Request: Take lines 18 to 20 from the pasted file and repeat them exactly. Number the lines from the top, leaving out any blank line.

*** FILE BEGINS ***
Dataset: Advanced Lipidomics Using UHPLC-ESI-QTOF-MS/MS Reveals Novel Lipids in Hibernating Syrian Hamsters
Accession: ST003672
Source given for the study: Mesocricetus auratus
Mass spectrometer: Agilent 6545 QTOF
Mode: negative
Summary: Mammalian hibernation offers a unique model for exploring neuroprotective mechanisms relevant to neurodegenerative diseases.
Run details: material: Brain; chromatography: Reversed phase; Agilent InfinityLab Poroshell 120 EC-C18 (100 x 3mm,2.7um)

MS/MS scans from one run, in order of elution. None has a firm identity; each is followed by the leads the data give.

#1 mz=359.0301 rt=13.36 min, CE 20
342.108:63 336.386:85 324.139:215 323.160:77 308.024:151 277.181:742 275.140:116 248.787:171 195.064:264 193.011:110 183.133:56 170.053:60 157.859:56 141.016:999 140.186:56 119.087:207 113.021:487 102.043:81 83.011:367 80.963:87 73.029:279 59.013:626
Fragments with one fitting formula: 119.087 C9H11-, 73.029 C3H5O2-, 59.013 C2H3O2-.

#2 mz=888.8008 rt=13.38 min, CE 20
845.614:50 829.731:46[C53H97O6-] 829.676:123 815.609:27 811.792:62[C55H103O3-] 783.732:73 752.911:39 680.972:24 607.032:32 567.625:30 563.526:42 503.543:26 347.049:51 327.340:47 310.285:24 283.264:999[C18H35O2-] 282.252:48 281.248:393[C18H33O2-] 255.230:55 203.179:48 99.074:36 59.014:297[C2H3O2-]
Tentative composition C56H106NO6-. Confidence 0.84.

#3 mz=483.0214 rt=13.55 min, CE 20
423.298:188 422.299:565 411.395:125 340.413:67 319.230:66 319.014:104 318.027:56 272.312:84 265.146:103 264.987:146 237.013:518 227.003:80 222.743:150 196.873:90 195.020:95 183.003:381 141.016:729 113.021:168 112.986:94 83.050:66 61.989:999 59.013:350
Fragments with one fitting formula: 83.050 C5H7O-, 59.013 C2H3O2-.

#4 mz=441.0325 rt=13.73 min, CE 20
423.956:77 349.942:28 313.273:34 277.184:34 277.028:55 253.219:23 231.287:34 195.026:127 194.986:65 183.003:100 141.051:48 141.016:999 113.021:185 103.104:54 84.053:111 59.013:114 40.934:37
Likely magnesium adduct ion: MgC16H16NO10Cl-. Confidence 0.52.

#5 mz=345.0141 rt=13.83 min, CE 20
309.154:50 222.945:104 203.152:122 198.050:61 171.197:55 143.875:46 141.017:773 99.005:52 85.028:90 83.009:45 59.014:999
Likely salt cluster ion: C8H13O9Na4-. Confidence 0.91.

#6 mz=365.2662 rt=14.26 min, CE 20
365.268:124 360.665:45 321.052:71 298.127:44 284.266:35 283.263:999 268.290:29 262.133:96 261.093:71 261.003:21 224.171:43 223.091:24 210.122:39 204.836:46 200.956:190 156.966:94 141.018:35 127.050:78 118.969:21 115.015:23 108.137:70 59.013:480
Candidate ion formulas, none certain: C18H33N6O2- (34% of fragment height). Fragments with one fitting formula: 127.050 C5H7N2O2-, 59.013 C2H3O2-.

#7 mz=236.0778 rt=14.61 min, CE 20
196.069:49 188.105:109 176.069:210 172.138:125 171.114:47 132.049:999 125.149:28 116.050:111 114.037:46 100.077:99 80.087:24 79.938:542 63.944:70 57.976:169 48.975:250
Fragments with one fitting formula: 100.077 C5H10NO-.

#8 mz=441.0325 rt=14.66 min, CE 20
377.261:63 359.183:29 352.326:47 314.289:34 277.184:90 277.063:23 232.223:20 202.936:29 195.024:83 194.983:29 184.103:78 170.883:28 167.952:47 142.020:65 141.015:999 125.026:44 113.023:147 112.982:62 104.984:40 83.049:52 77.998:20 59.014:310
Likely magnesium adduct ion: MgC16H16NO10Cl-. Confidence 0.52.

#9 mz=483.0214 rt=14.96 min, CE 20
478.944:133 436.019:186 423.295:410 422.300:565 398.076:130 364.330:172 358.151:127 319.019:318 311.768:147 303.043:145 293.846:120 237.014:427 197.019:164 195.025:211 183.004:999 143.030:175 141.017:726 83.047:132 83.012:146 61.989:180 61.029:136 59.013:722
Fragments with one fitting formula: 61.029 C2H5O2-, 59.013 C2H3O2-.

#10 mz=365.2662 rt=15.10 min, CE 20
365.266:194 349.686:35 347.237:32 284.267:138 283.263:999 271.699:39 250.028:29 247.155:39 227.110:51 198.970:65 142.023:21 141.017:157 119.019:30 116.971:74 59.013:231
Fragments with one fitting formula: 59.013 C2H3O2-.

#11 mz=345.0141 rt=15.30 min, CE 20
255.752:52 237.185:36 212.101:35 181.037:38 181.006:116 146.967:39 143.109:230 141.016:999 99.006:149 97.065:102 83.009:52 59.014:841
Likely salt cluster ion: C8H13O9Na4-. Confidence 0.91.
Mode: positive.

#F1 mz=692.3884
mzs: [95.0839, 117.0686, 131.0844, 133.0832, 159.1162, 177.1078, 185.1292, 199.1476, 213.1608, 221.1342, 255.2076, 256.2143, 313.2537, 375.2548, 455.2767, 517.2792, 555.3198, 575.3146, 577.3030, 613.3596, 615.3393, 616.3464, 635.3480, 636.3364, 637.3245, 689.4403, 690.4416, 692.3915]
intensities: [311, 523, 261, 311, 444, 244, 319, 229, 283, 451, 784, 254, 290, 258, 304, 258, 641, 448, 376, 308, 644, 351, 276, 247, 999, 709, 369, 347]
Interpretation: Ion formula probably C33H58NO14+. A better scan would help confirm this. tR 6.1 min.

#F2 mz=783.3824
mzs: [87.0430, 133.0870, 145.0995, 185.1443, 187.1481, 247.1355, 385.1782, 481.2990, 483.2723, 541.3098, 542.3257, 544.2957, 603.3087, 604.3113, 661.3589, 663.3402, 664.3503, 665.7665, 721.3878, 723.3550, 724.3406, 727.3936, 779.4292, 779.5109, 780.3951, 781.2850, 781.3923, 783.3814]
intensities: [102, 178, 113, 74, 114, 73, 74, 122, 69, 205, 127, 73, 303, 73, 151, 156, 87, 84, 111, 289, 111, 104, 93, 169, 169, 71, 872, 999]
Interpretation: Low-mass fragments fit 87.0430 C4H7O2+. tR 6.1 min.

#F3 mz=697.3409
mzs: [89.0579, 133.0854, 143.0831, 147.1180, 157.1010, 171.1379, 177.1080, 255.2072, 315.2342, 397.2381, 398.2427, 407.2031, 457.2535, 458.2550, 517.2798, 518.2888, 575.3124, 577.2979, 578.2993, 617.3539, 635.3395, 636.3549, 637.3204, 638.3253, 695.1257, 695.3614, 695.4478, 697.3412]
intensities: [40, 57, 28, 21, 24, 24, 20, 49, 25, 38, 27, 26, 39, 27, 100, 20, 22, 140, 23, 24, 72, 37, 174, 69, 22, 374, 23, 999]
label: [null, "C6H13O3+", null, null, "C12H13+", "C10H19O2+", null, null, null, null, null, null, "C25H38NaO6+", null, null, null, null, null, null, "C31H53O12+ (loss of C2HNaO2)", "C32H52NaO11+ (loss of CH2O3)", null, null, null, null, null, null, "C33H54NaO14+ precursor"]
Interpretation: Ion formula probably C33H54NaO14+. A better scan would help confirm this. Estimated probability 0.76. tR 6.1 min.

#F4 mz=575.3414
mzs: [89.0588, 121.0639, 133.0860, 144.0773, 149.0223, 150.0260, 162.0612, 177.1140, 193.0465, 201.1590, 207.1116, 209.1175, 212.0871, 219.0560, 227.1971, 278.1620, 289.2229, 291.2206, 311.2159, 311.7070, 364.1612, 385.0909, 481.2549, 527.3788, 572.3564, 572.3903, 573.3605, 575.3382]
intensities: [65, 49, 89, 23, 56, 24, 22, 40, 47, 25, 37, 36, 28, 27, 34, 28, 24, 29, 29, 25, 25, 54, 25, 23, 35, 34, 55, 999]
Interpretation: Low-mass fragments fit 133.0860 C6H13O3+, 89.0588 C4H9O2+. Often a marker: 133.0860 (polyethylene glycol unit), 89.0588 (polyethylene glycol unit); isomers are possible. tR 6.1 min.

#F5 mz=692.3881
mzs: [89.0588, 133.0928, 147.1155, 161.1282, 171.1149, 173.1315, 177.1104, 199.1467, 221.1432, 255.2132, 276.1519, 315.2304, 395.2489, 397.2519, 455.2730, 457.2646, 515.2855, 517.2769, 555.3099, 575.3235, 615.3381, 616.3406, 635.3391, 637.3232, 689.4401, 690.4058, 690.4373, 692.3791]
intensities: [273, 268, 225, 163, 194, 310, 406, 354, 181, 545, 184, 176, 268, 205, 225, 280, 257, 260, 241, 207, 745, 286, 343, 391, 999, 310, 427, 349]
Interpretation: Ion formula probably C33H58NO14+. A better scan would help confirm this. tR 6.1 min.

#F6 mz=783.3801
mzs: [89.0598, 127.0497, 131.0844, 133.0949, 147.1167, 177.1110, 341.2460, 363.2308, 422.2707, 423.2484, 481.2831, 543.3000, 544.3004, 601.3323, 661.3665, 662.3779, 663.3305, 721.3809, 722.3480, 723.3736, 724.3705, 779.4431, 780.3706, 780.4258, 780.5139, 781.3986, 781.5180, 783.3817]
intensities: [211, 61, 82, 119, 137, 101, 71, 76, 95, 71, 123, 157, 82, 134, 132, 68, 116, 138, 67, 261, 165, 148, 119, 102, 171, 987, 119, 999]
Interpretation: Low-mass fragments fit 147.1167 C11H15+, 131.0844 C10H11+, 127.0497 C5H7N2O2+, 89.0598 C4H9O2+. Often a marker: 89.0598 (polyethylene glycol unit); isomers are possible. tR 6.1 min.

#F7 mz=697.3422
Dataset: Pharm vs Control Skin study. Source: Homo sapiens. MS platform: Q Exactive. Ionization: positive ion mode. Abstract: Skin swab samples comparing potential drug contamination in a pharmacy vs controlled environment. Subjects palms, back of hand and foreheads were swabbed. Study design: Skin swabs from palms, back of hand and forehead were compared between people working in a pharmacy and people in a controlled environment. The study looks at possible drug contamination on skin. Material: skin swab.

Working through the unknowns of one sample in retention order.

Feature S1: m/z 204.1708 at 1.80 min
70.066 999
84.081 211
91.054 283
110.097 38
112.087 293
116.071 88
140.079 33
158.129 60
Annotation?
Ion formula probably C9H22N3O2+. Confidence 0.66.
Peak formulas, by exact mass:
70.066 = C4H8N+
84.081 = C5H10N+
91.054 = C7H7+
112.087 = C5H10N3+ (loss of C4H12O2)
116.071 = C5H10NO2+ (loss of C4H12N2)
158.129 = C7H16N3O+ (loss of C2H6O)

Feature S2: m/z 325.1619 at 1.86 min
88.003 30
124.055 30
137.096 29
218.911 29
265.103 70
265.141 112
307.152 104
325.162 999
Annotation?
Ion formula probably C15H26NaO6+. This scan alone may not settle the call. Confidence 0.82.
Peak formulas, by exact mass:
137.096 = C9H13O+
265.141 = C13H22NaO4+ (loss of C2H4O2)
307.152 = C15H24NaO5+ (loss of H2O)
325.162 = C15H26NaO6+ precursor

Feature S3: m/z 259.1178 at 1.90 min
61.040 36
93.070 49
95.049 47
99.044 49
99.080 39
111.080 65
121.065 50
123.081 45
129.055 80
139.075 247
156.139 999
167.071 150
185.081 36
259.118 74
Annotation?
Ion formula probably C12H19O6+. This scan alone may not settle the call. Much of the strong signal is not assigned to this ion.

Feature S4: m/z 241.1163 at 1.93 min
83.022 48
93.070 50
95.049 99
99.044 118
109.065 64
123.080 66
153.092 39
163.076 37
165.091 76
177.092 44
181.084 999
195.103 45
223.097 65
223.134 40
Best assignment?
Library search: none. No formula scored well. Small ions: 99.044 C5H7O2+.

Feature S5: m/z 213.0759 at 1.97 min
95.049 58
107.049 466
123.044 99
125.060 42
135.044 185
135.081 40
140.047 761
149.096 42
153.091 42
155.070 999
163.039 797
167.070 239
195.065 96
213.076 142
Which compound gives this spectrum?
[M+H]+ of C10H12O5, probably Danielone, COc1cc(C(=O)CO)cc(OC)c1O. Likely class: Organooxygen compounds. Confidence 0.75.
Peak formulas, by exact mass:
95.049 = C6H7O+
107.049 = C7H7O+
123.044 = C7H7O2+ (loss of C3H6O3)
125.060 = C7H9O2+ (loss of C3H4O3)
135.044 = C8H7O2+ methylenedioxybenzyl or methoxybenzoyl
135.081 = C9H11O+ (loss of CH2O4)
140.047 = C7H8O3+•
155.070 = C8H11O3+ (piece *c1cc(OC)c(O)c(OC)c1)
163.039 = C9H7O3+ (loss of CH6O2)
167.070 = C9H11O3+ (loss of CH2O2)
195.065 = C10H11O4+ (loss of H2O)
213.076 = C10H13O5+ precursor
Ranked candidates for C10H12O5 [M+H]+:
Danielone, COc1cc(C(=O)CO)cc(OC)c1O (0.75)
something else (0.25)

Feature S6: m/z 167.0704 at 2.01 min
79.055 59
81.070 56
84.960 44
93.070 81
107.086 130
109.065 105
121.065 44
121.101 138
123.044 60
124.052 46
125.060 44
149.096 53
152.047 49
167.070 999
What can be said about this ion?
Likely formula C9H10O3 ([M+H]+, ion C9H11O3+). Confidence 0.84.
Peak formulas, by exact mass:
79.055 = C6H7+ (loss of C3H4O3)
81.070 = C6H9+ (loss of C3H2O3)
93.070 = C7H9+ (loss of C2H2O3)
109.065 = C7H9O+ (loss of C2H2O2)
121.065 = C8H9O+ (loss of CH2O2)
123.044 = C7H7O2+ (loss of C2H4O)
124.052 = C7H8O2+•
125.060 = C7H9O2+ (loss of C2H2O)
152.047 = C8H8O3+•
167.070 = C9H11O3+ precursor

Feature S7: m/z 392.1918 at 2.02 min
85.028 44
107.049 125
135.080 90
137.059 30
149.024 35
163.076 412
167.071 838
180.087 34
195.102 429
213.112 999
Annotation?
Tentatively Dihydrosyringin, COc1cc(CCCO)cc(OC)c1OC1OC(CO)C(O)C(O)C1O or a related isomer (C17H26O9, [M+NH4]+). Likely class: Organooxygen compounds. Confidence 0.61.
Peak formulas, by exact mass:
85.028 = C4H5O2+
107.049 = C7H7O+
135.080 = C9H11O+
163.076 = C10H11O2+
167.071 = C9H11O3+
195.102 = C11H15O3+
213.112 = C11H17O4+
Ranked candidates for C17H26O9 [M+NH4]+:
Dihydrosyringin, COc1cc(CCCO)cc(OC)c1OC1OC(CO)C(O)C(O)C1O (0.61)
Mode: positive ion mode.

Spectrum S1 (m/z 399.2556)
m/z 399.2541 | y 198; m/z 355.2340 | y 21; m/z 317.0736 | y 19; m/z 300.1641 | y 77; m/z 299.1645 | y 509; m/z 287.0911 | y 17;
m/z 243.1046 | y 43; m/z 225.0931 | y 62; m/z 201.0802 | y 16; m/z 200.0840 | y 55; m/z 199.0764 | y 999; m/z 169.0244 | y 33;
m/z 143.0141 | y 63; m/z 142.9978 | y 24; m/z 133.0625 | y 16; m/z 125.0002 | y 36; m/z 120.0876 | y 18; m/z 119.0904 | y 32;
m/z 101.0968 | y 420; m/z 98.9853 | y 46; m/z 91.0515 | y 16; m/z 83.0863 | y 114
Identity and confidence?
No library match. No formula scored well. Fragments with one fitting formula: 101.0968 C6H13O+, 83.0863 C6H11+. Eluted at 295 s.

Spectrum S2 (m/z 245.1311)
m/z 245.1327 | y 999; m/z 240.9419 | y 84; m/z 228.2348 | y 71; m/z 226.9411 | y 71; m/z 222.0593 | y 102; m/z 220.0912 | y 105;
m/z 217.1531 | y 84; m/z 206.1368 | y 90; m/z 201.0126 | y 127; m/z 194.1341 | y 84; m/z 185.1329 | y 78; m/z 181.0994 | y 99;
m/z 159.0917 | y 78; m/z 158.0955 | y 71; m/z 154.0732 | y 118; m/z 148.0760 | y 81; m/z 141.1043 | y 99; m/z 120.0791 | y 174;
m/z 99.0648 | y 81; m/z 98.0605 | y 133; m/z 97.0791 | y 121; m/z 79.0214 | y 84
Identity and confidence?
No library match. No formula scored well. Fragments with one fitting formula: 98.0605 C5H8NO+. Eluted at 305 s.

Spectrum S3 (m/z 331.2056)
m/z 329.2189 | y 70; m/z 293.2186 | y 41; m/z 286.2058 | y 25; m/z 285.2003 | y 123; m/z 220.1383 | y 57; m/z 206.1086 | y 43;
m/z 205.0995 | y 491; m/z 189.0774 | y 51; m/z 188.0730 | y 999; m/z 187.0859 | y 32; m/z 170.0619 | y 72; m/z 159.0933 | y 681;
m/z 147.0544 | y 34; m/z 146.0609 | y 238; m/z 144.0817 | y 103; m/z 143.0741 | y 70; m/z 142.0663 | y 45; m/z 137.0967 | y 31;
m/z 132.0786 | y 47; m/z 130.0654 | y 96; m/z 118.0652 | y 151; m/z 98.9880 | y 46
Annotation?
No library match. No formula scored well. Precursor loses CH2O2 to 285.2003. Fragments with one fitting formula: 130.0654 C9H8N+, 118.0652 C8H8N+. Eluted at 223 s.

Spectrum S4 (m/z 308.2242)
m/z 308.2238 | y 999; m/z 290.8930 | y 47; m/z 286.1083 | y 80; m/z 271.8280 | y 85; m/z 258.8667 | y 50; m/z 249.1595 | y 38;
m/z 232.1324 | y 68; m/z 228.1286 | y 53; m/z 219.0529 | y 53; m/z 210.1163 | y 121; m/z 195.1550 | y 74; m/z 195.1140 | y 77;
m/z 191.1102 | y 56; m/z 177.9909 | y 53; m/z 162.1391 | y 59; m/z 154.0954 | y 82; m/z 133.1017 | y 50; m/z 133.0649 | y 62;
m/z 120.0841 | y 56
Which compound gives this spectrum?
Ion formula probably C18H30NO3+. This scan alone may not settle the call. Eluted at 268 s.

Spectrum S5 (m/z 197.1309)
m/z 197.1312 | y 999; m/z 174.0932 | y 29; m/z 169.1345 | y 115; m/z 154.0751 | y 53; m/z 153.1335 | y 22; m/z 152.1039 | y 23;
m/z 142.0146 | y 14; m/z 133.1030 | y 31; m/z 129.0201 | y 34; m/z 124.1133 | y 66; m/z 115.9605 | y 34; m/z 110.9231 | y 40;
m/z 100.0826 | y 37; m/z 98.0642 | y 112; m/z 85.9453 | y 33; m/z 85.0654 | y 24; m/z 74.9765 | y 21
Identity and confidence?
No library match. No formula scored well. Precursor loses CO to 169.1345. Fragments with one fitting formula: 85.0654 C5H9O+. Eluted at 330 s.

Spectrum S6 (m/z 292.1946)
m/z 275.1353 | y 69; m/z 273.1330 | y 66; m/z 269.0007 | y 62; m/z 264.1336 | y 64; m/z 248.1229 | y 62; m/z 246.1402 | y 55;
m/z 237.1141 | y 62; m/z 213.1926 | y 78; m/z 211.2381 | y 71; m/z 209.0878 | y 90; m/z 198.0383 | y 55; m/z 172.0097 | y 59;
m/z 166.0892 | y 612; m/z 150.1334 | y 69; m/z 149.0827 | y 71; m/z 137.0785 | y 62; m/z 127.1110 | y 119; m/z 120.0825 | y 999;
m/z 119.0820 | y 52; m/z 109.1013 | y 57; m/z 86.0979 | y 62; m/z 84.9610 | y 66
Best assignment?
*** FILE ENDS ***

#4 mz=441.0325 rt=13.73 min, CE 20
423.956:77 349.942:28 313.273:34 277.184:34 277.028:55 253.219:23 231.287:34 195.026:127 194.986:65 183.003:100 141.051:48 141.016:999 113.021:185 103.104:54 84.053:111 59.013:114 40.934:37
Likely magnesium adduct ion: MgC16H16NO10Cl-. Confidence 0.52.